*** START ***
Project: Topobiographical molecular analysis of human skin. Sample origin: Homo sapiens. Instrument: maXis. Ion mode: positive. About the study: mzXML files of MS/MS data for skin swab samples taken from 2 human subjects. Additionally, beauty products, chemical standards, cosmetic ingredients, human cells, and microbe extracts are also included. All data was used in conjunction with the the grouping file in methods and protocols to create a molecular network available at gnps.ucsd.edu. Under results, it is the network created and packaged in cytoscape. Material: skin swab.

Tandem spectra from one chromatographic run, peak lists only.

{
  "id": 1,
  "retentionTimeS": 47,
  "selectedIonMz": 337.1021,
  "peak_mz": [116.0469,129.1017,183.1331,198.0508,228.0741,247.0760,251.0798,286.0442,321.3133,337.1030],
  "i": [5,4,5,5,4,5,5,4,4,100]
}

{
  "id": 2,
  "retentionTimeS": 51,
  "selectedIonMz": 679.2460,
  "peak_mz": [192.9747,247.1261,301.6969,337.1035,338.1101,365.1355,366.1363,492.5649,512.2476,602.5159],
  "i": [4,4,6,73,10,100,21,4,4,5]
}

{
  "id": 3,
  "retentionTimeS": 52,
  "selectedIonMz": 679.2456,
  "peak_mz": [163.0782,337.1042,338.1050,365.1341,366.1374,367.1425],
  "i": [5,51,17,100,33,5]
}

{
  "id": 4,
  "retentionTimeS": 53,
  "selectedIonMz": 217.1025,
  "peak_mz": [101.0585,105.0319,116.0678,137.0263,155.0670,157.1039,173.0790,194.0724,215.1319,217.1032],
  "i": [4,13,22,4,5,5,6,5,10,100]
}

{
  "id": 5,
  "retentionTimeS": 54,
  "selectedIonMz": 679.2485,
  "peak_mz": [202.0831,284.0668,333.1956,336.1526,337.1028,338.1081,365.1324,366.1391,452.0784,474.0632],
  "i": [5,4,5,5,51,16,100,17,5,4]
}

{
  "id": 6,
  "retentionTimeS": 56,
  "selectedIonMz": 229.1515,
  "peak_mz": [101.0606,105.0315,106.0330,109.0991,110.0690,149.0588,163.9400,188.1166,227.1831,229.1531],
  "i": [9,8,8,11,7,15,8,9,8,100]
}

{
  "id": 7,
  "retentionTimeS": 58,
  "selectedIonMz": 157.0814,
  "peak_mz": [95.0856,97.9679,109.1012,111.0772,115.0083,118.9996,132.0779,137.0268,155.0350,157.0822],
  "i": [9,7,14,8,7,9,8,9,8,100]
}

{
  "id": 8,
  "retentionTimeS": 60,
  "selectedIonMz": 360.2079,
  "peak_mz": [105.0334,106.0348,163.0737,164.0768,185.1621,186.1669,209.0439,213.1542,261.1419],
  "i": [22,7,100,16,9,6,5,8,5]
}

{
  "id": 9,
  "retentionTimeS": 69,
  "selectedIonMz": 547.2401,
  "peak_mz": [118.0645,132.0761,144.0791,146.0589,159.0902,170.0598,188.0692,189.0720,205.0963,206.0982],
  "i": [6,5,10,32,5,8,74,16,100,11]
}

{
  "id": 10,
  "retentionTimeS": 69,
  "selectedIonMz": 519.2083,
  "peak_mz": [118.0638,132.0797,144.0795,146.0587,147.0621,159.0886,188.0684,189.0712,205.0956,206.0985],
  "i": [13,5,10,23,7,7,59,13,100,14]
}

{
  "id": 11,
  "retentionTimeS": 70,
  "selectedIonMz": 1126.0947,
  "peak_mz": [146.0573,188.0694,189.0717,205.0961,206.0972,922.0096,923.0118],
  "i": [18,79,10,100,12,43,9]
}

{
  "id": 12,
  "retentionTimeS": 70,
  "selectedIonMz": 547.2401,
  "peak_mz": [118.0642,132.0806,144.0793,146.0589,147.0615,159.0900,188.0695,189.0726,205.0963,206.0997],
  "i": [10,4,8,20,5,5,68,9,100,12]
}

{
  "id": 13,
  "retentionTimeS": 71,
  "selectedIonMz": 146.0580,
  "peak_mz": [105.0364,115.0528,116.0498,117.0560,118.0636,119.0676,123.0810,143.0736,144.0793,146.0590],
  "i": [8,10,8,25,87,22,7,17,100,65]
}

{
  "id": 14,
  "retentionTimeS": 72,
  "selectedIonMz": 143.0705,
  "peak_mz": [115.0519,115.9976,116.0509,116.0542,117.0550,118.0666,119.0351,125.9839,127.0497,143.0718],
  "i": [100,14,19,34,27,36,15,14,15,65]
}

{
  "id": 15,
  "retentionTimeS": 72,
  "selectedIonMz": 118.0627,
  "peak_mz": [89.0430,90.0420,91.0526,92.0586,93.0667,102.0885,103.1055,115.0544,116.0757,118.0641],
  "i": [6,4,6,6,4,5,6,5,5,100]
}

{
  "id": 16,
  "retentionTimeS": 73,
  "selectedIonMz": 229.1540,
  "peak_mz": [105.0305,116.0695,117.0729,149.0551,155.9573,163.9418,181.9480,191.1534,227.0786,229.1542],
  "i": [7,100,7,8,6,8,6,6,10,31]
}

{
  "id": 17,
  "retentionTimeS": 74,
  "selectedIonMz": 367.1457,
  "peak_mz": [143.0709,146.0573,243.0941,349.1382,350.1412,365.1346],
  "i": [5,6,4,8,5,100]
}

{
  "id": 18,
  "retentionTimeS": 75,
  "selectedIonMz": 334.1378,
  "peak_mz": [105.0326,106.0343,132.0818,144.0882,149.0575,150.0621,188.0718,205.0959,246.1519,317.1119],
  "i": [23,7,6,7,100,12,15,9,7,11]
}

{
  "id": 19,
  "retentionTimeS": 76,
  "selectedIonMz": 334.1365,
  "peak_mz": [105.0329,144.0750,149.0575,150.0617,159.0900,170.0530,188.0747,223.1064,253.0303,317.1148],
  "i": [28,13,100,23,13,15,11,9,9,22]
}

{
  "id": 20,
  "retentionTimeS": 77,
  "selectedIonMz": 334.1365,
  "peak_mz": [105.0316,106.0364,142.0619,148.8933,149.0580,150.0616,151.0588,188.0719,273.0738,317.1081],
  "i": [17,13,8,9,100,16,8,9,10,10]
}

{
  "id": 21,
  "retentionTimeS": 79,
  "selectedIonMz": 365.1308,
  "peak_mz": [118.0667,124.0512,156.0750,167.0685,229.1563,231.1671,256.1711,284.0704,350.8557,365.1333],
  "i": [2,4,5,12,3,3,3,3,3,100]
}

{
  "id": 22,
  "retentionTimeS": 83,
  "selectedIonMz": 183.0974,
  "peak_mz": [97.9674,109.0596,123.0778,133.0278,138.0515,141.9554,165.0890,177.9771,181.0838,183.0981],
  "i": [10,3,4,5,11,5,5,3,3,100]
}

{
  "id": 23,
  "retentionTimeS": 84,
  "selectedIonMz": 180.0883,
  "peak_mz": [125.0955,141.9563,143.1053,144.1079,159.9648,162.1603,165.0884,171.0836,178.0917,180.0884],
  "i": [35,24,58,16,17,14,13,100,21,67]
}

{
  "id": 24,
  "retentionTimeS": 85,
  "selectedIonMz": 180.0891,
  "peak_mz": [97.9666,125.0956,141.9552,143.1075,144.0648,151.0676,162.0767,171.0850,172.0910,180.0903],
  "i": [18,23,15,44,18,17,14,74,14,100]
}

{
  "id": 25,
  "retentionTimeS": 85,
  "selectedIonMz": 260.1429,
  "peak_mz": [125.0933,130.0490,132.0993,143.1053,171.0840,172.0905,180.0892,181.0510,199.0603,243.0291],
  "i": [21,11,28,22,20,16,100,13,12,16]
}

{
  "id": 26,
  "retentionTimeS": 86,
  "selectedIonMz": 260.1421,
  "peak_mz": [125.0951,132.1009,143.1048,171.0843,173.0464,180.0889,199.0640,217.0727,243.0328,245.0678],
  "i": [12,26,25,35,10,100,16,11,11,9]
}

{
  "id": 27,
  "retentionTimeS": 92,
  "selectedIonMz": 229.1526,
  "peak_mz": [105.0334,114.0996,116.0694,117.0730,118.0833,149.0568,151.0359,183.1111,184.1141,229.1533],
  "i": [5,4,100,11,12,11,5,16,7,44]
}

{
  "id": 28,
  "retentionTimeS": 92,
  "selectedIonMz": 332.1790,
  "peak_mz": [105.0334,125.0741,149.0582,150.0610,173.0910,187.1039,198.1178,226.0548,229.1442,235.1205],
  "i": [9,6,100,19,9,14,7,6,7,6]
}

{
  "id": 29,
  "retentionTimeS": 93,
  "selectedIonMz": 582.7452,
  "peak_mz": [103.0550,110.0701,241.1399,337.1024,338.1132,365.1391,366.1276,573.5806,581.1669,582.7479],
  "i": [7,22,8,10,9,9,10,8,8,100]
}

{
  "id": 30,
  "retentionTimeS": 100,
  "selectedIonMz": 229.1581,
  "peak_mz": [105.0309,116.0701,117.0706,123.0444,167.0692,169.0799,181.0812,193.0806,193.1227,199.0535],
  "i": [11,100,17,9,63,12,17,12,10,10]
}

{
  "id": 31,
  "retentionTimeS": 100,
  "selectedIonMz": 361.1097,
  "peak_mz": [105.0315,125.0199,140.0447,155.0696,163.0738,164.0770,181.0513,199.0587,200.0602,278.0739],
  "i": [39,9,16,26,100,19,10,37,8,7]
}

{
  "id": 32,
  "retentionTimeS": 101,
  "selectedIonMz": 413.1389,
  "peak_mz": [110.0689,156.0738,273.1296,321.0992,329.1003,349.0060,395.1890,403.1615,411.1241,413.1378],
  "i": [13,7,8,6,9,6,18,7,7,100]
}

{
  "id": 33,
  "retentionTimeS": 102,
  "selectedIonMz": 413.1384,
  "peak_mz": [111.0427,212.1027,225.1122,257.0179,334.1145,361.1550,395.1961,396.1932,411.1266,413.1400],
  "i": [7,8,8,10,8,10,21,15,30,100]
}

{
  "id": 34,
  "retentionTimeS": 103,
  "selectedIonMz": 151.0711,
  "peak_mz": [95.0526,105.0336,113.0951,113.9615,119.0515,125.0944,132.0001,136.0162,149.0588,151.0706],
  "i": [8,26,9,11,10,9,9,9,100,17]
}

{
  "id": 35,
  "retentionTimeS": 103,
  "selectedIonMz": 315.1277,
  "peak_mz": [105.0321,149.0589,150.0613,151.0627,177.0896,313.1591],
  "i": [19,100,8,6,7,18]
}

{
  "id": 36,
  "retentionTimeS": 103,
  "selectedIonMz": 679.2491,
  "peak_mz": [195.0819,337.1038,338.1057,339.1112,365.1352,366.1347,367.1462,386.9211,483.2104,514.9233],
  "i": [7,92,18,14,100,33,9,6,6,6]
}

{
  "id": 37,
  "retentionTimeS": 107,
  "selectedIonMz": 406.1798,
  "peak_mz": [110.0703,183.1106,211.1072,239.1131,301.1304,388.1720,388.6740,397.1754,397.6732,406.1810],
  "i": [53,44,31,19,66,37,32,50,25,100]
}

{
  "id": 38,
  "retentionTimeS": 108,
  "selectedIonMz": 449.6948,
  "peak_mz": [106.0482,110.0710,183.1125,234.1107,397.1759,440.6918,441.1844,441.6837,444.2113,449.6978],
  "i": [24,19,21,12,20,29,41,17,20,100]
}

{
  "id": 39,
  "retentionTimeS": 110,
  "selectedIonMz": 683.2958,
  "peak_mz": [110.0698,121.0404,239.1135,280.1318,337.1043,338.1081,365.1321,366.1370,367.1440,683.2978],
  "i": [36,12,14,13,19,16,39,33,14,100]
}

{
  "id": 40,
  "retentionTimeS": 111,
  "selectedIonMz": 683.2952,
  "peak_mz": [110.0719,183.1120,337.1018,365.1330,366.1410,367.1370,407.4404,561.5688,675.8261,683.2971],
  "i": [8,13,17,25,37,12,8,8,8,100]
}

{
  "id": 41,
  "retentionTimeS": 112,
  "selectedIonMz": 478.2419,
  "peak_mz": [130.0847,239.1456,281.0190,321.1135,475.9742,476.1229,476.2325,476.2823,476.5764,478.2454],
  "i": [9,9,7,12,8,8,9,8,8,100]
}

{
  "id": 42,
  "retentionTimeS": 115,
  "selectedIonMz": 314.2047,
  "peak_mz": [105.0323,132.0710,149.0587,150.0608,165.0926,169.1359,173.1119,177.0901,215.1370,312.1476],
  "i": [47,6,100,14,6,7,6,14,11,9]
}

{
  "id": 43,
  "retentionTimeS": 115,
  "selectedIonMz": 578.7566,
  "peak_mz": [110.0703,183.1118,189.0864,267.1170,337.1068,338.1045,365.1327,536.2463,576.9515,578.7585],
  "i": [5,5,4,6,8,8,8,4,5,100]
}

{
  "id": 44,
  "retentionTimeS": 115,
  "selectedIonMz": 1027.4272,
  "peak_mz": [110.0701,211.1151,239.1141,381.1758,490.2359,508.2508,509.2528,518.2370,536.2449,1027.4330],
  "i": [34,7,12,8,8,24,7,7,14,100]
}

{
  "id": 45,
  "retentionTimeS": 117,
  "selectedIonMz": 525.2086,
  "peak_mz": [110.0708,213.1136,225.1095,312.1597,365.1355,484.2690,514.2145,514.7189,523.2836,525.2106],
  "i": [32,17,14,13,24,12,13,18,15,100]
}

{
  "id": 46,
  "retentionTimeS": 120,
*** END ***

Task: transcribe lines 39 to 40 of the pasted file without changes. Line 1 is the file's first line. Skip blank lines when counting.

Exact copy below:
  "id": 6,
  "retentionTimeS": 56,